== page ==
APA honors middle school for using psychological science to help students
Two years ago, Stanton Middle School in Wilmington,
Delaware, was underperforming academically compared
with state and national averages. Now, thanks to the school’s
evidence-based efforts to boost students’ social and emotional
growth so they can focus on learning, Stanton students are
outperforming those averages in both reading and math.
Stanton’s impressive progress has earned it APA’s 2014
Golden Psi Award, a $1,000 prize that recognizes schools that
do an exceptional job of using psychological science to help
students grow and learn. Among the many ways the school
stands out is with mental health screening and its emphasis on
improving students’ social competence and behavior.
“The thing that they do very well, which is often missing
from social-emotional support in schools, is they practice
accepted behaviors,” such as impulse control and conflict
management, says Tammy Hughes, PhD, chair of APA’s Golden
Stanton teachers, counselors and administrators work as
hard on correcting students’ behavioral mistakes as they do
on correcting math or spelling errors. A conflict between two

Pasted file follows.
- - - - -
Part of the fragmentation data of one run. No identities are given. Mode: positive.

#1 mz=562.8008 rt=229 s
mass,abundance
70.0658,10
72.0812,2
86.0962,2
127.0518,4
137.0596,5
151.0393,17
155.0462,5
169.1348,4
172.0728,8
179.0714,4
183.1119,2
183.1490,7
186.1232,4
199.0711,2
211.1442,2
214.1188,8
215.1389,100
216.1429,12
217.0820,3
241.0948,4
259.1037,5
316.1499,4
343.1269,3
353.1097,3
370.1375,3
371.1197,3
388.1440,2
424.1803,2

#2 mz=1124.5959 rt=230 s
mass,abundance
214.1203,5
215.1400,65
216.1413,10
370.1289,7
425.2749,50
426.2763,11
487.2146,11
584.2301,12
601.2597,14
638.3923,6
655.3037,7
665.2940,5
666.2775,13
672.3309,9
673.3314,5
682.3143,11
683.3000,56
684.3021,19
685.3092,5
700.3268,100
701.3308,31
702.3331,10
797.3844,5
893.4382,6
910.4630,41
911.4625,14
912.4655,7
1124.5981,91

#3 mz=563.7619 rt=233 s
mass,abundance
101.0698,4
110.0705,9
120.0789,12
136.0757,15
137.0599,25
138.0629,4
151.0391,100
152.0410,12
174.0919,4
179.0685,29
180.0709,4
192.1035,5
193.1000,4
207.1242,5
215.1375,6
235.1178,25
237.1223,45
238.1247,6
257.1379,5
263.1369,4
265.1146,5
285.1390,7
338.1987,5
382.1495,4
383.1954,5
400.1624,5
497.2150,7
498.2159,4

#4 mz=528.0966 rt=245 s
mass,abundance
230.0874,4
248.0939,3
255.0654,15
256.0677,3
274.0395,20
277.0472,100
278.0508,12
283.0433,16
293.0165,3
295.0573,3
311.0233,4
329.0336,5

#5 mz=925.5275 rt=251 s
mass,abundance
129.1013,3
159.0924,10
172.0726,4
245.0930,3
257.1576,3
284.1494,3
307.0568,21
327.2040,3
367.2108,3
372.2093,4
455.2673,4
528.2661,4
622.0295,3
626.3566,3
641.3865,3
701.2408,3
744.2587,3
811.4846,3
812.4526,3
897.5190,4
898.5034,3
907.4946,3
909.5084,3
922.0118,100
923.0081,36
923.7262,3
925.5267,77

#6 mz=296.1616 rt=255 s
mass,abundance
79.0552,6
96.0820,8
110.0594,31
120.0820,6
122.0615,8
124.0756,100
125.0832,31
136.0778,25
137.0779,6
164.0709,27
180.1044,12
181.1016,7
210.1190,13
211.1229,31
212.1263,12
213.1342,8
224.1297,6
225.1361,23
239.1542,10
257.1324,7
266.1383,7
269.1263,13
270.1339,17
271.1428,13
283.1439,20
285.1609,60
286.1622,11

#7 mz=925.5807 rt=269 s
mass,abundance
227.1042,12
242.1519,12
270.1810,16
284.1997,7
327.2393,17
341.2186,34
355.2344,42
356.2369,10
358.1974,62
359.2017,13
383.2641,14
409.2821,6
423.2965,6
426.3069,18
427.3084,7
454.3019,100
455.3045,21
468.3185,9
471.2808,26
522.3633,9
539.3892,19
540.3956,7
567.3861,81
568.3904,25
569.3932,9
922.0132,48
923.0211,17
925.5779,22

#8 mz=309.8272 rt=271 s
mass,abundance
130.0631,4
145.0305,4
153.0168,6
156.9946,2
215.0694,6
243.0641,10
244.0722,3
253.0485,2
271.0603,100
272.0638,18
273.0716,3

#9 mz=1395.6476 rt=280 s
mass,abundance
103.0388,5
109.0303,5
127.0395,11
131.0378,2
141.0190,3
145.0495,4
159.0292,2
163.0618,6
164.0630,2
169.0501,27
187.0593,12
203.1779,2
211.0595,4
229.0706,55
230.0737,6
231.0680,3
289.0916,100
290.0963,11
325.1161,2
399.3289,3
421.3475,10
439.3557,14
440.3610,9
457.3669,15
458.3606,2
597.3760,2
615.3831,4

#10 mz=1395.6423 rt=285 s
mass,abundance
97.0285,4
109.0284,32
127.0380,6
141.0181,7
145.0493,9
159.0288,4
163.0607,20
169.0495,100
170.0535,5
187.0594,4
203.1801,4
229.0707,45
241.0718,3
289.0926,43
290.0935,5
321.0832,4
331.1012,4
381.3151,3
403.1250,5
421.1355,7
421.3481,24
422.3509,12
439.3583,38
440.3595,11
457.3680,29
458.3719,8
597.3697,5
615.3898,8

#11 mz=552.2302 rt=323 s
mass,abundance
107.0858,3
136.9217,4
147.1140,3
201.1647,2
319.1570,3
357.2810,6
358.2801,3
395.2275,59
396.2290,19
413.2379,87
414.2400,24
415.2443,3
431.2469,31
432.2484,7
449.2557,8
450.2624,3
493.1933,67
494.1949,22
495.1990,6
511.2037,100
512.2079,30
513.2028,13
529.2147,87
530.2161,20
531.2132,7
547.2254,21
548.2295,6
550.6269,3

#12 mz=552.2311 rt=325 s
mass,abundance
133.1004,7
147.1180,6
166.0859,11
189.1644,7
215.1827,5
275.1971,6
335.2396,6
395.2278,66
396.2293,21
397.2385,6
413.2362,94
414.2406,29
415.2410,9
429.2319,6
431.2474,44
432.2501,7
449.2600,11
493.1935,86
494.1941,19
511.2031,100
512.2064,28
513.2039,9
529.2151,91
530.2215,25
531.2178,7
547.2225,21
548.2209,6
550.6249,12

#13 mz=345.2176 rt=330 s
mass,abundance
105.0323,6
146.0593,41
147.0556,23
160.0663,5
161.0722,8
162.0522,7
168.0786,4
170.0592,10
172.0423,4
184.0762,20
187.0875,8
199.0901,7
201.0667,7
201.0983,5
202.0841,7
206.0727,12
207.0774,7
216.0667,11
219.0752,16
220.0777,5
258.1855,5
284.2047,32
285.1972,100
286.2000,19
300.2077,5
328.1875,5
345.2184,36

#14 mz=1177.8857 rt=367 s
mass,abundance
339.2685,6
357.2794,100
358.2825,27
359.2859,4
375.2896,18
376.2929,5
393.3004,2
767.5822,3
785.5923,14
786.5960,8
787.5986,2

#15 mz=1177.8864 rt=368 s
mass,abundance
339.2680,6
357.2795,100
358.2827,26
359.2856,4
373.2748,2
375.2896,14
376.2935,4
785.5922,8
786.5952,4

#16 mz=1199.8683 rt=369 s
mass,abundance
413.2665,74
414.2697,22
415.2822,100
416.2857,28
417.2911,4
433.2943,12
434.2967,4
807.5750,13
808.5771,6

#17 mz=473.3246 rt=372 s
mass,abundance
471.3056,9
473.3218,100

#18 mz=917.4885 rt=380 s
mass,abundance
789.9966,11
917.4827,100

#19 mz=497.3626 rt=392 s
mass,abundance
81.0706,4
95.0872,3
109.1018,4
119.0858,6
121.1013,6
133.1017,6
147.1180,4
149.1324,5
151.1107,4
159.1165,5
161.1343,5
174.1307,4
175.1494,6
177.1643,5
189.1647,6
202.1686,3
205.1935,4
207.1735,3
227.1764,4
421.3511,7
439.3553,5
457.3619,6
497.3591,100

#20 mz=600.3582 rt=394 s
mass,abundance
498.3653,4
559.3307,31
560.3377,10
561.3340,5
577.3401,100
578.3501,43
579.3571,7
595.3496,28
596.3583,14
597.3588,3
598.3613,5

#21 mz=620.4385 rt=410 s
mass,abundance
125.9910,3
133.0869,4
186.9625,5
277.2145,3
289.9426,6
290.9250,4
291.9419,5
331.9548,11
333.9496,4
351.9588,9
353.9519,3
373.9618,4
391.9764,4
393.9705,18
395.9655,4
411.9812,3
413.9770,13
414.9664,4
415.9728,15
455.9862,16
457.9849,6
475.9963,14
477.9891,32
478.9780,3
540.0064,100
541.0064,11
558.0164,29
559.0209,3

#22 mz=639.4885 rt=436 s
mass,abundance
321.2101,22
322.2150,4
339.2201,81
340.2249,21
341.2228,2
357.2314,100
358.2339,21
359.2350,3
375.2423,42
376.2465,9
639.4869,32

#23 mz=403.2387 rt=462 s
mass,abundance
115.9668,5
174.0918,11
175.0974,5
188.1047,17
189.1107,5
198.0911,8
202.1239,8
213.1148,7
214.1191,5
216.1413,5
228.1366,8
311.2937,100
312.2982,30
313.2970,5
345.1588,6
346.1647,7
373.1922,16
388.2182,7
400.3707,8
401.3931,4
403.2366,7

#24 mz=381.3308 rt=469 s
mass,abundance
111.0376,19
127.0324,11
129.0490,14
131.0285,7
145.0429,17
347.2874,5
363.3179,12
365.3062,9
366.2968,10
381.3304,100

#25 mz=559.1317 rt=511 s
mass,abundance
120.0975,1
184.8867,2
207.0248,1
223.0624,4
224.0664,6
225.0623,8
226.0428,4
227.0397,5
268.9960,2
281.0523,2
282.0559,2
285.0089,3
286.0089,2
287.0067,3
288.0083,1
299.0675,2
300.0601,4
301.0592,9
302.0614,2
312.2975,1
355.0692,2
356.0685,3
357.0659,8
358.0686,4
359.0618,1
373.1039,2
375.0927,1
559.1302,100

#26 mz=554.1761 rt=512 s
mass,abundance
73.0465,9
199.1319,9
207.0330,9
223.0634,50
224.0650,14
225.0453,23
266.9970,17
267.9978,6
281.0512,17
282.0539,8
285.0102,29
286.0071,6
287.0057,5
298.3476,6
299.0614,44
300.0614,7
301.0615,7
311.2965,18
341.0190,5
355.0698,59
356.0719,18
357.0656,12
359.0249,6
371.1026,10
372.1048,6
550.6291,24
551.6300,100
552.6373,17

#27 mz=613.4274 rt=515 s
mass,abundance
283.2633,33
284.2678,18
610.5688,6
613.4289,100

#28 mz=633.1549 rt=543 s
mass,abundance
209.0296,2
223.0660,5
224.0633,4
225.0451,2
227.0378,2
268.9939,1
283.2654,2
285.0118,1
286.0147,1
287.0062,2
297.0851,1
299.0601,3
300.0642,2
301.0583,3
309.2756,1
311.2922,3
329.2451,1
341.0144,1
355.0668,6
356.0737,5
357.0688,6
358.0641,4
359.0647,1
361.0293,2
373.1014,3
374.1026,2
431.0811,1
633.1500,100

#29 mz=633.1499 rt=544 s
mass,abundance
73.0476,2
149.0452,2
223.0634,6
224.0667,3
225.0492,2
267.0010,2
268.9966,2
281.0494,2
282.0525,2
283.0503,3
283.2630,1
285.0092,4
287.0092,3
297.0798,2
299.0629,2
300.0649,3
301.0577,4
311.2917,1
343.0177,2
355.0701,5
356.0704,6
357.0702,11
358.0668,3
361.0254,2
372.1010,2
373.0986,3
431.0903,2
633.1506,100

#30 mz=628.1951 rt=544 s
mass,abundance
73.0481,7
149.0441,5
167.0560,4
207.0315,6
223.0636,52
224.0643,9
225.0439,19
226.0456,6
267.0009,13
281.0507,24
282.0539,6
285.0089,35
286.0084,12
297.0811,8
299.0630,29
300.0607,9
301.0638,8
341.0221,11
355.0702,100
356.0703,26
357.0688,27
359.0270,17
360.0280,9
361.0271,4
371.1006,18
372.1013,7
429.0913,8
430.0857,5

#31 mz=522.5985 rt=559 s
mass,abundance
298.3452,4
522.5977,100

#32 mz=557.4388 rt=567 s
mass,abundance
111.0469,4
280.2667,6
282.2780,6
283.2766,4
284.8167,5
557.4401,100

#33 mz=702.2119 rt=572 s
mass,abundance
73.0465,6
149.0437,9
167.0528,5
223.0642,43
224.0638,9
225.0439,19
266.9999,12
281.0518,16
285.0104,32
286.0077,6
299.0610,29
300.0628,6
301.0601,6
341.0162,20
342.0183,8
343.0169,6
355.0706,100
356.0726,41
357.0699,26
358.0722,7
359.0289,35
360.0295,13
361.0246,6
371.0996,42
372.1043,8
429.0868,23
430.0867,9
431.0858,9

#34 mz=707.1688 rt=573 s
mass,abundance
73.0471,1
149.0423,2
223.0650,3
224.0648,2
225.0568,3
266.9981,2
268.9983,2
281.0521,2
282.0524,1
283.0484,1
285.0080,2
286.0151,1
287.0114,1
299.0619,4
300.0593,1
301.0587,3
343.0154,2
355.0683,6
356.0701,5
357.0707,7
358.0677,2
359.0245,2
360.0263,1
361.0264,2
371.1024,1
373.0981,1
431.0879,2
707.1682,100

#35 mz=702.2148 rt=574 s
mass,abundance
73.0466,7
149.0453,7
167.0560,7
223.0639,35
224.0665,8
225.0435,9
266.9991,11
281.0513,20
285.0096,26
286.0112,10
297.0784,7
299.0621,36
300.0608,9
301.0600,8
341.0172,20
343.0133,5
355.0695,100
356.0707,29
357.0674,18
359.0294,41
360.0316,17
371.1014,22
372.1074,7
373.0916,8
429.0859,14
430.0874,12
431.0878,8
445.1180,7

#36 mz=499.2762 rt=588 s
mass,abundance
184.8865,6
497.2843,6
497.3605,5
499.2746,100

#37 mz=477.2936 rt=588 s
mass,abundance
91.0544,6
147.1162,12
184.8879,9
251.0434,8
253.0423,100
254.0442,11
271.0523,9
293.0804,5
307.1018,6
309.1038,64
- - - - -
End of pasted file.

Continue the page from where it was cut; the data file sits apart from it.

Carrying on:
students isn’t an automatic trip to the principal’s office, but
rather an opportunity to teach problem solving, Hughes says.
“It’s not about just stopping the fight, but about saying … how
do we come to a compromise, and let’s practice that,” she says.
Stanton’s teachers meet regularly with the school’s student
support team, which includes school psychologist Teri Lawler,
to review students’ academic and behavioral progress and
identify students who might need more mentoring, tutoring
or counseling. Teachers are also regularly trained in classroom
management as well as in the challenges students may face at
home, such as the chronic stress that comes with poverty and a
lack of resources, says Lawler.
“Based on their experiences, many of our kids may be
functioning years below their chronological ages, and so
it’s important that there’s a level of understanding for the
complexity of behavior and behavior change,” Lawler says. “We
work to help teachers and staff understand that as much as we
are teaching academics, we are also teaching behavior.”
The Golden Psi Award, now in its second year, is presented
to a school located in the same region as APA’s Annual
Convention. For more information on the award, go to www.
apa.org/about/awards/bea-golden-psi.aspx. Applications for
the 2015 award are due Nov. 1.
— JAMIE CHAMBERLIN